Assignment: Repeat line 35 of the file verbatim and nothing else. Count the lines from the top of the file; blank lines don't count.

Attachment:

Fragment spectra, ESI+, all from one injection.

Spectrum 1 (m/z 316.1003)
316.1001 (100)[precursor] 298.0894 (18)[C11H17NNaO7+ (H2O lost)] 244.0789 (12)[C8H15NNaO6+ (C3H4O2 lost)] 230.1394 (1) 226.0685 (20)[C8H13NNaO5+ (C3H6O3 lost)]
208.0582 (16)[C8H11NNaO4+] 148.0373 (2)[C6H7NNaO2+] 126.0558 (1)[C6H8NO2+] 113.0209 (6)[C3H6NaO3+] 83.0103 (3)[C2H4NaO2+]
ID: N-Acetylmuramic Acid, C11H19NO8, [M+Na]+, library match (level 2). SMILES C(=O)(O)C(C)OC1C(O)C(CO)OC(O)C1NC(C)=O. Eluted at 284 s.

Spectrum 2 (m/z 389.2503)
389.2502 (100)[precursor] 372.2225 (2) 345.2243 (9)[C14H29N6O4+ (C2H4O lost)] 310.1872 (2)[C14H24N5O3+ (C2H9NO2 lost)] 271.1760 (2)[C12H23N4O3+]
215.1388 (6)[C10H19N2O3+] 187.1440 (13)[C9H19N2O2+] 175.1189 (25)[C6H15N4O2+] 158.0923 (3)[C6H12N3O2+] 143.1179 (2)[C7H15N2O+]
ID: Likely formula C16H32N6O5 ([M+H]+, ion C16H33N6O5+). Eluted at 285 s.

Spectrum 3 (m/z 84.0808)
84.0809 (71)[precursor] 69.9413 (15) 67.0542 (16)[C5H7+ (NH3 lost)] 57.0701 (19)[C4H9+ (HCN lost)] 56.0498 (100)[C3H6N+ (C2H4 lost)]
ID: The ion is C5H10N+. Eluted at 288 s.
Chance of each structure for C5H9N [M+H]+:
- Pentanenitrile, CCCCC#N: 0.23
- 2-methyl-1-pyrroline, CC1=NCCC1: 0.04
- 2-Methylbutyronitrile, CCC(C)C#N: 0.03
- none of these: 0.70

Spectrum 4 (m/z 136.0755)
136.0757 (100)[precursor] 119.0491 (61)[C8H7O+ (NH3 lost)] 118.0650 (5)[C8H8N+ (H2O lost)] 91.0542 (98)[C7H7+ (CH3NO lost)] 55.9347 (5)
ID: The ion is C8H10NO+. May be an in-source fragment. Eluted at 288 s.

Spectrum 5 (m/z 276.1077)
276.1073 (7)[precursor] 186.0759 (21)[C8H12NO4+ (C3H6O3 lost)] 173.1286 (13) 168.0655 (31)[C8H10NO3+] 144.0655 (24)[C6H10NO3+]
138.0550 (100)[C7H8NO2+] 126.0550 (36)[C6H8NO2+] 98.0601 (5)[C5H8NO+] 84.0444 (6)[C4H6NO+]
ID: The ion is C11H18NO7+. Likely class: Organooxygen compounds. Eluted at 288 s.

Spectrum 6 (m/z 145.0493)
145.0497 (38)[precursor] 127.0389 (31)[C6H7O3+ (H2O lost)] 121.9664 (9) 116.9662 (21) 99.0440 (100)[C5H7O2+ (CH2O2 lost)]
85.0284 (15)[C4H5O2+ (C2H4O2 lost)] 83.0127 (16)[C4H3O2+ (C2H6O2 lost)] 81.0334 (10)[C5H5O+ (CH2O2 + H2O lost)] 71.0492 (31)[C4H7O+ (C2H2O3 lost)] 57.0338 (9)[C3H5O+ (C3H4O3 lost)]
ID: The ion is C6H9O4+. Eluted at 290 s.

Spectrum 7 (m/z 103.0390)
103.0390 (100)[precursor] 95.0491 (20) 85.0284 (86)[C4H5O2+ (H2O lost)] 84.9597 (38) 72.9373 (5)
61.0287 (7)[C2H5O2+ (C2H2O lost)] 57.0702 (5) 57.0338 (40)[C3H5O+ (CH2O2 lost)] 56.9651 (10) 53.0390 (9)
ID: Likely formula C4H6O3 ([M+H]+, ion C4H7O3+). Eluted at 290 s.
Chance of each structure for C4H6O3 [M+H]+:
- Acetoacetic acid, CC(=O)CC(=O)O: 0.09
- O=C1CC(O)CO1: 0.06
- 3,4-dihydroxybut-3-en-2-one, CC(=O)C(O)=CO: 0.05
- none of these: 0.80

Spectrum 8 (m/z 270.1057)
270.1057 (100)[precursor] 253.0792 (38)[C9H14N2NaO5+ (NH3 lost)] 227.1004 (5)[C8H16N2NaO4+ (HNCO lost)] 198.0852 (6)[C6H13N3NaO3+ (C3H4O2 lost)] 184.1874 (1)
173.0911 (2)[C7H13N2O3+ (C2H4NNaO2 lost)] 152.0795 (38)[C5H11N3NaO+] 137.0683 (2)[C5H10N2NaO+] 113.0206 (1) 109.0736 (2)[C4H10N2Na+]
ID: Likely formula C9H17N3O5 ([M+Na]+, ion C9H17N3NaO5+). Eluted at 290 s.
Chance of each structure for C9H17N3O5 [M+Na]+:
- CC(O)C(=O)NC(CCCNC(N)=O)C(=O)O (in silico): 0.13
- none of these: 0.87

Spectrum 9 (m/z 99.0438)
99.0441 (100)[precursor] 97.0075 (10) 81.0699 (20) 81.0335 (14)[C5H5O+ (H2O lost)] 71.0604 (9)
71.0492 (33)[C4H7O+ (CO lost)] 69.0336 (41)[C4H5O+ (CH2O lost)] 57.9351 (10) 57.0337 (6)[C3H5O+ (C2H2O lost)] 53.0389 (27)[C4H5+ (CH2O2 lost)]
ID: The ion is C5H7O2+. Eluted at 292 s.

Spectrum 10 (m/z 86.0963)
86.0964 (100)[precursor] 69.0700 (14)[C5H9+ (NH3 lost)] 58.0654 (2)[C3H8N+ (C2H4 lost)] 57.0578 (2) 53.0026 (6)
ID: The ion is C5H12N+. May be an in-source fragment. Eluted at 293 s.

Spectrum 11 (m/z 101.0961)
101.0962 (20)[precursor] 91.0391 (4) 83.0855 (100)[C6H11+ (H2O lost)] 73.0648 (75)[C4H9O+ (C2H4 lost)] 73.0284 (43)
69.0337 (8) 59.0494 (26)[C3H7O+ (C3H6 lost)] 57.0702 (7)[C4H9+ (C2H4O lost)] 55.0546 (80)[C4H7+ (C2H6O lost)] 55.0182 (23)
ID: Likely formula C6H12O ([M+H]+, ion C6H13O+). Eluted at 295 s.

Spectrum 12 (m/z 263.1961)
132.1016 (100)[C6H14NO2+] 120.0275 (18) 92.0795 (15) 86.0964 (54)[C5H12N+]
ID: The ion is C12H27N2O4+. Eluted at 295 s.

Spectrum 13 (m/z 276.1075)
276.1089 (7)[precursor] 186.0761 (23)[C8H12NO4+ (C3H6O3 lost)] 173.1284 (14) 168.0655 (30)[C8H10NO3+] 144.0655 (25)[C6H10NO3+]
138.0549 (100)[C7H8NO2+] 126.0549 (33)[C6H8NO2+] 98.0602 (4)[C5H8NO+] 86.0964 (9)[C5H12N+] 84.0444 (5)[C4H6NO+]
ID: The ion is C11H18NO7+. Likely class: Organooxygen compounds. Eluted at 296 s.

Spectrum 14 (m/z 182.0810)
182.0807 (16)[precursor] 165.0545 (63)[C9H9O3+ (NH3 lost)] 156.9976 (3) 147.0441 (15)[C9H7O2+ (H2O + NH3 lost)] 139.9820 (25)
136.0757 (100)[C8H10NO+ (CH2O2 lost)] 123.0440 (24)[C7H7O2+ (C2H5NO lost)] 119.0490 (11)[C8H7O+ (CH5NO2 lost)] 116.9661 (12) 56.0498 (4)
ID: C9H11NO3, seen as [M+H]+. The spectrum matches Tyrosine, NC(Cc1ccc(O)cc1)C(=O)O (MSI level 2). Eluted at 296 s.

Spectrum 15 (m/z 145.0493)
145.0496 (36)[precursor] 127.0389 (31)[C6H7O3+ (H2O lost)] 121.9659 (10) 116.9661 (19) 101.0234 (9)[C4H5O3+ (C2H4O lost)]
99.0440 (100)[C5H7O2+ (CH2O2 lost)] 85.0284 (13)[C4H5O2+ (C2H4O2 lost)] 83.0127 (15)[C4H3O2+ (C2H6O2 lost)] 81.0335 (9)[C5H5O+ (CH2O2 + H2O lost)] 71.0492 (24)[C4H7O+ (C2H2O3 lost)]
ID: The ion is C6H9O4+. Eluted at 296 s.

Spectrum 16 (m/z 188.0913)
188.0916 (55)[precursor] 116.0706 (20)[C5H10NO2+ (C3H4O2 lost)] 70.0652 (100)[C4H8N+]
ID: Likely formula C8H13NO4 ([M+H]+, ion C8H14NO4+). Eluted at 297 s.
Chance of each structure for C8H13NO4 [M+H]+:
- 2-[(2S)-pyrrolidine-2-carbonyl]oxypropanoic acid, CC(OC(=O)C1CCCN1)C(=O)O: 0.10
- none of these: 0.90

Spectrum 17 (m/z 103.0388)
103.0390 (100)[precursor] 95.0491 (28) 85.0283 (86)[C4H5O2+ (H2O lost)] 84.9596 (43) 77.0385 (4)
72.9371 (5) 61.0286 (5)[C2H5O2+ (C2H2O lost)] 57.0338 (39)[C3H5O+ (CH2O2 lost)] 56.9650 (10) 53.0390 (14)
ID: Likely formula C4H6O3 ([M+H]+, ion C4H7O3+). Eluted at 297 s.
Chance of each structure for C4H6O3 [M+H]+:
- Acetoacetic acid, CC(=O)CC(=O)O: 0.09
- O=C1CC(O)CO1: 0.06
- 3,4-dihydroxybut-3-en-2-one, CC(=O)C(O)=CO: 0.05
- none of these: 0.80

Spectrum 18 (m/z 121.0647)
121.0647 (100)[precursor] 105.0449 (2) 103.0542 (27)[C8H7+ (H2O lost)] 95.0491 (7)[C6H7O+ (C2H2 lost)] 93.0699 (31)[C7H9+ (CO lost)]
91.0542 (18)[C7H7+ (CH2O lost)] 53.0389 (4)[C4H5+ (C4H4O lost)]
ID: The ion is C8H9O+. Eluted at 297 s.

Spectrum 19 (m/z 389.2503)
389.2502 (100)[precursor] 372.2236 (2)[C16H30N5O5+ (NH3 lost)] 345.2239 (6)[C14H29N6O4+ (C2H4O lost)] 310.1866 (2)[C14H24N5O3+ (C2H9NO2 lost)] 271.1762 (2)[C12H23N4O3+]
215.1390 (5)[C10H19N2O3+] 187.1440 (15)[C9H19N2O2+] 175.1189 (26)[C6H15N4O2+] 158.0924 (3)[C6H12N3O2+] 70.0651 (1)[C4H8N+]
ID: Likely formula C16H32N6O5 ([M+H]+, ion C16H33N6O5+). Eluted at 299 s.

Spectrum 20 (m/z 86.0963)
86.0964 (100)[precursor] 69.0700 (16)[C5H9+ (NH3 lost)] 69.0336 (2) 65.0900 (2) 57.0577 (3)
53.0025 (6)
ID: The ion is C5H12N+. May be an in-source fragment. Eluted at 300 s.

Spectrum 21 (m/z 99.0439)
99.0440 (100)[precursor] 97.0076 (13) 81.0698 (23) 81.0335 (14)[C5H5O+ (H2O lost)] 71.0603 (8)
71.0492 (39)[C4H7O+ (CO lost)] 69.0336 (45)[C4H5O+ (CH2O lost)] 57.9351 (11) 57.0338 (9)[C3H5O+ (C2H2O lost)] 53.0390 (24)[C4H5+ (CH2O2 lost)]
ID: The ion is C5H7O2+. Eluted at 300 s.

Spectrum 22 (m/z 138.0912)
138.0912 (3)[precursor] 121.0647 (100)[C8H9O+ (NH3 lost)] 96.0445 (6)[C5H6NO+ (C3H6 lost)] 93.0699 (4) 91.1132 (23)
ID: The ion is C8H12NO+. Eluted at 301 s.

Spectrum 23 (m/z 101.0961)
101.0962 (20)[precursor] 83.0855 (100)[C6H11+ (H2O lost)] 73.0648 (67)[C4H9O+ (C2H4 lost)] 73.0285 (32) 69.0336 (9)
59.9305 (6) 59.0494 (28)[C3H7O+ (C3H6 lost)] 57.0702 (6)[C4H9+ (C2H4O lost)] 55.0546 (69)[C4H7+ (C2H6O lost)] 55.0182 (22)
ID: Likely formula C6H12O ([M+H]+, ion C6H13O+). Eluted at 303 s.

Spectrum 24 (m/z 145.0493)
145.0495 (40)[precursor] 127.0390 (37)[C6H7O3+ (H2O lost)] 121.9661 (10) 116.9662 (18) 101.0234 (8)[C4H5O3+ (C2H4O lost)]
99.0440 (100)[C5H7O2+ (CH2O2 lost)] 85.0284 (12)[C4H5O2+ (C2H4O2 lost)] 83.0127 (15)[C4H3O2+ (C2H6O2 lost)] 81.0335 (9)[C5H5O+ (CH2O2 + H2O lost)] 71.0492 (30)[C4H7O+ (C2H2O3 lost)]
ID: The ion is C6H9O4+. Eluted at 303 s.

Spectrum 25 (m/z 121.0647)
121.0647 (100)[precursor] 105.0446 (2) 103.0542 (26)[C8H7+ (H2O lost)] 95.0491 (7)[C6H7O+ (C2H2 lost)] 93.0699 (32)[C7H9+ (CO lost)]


- O=C1CC(O)CO1: 0.06